Moving Beyond Where and When to the People and Practices That Impact Youth

Karen Pittman


Descriptors like after-school and out-of-school make it easy for funders and families to understand the basics of what the youth development field offers—places for young people to go when they are not in school. These descriptors, however, do little to promote the youth work profession. Youth work is best practiced in settings that prioritize relationships, promote social and community engagement, and provide opportunities for interest-based skill building and exploration. The value youth workers bring to their practice, as the archive of articles in this journal demonstrates, is not in the basic descriptors of the setting, but in the design of the learning environments. This article explores the need for youth work professionals to use, contribute to, and share our knowledge base within and outside of the field.


youth work; after-school; practitioners; researchers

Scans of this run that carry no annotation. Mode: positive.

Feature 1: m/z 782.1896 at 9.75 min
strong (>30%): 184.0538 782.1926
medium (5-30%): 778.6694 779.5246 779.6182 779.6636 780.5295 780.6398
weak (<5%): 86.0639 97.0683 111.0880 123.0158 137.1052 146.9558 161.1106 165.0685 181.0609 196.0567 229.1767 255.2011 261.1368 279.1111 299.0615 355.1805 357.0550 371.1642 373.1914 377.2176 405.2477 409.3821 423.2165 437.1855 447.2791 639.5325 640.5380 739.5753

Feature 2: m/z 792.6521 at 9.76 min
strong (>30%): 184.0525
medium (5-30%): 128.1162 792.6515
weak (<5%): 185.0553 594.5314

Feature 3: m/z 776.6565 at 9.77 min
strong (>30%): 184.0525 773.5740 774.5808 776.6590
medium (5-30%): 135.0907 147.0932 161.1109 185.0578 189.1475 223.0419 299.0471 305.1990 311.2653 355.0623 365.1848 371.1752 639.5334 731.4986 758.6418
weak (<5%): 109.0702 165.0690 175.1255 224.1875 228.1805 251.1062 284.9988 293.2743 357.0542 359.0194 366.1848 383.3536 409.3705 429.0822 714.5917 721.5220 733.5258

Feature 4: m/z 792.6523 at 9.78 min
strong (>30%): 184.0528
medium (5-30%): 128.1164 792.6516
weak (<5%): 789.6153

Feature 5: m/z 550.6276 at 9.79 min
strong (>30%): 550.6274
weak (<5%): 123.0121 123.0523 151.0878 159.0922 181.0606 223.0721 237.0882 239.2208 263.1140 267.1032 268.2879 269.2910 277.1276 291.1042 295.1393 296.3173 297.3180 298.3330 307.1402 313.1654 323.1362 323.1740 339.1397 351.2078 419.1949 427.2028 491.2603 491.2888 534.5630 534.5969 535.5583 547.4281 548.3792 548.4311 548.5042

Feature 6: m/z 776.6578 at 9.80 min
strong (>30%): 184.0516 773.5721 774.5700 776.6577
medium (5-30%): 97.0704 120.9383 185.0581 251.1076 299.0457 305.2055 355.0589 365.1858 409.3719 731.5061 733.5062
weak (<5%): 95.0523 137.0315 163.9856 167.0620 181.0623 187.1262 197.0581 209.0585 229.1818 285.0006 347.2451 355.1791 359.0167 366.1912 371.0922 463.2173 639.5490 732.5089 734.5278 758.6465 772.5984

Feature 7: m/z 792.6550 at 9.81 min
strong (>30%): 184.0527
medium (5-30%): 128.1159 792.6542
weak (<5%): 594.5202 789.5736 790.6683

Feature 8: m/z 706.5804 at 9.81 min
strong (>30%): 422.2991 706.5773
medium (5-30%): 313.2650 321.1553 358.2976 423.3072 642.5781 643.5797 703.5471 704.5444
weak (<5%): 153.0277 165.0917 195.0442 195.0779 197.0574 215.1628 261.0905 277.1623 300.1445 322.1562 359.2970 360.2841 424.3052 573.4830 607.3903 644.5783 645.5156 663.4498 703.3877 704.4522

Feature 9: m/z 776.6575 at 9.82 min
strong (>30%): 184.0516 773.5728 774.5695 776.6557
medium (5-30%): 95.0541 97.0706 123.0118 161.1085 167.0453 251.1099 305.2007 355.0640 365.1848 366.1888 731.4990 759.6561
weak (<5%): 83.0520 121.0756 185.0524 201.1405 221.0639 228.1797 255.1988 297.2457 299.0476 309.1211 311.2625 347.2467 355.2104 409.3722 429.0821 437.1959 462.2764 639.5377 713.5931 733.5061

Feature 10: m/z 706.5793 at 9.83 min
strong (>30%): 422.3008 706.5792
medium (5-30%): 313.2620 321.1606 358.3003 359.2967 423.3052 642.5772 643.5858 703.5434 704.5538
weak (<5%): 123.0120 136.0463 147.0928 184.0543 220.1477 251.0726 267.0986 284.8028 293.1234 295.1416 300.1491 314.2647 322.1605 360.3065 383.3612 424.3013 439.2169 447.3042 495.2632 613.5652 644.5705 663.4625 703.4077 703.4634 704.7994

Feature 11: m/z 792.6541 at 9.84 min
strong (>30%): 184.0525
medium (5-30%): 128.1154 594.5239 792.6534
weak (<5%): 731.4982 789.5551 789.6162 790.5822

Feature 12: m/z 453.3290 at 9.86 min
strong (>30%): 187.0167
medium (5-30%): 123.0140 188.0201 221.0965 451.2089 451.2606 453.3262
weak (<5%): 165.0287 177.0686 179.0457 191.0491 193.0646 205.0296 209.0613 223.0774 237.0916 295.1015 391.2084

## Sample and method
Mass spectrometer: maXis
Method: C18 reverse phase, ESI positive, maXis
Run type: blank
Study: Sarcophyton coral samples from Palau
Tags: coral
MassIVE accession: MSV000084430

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Brandt, B., & Murray, C. (2013). Take an adventure bite. Journal of Youth Development 8(2), 96-105. doi:10.5195/jyd.2013.99

Bryant, M. J., Outley, C., & Edwards, M. B. (2013). Social justice and civic engagement through participation in a youth health leadership program. Journal of Youth Development 8(2), 76-83. doi:10.5195/jyd.2013.97

Ernst, J., & Schwartz, J. (2013). Environmental service and outdoor adventure as a context for positive youth development: An evaluation of the Crow River Trail Guards program. Journal of Youth Development 8(2), 57-75. doi:10.5195/jyd.2013.96

Lee, J. E., Culpepper, M., & Julien, R. (2013). Working toward peace: A holistic approach to addressing youth violence by Pleasant Hill Baptist Church. Journal of Youth Development 8(2), 84-95. doi:10.5195/jyd.2013.98


Copyright (c) 2018 Karen Pittman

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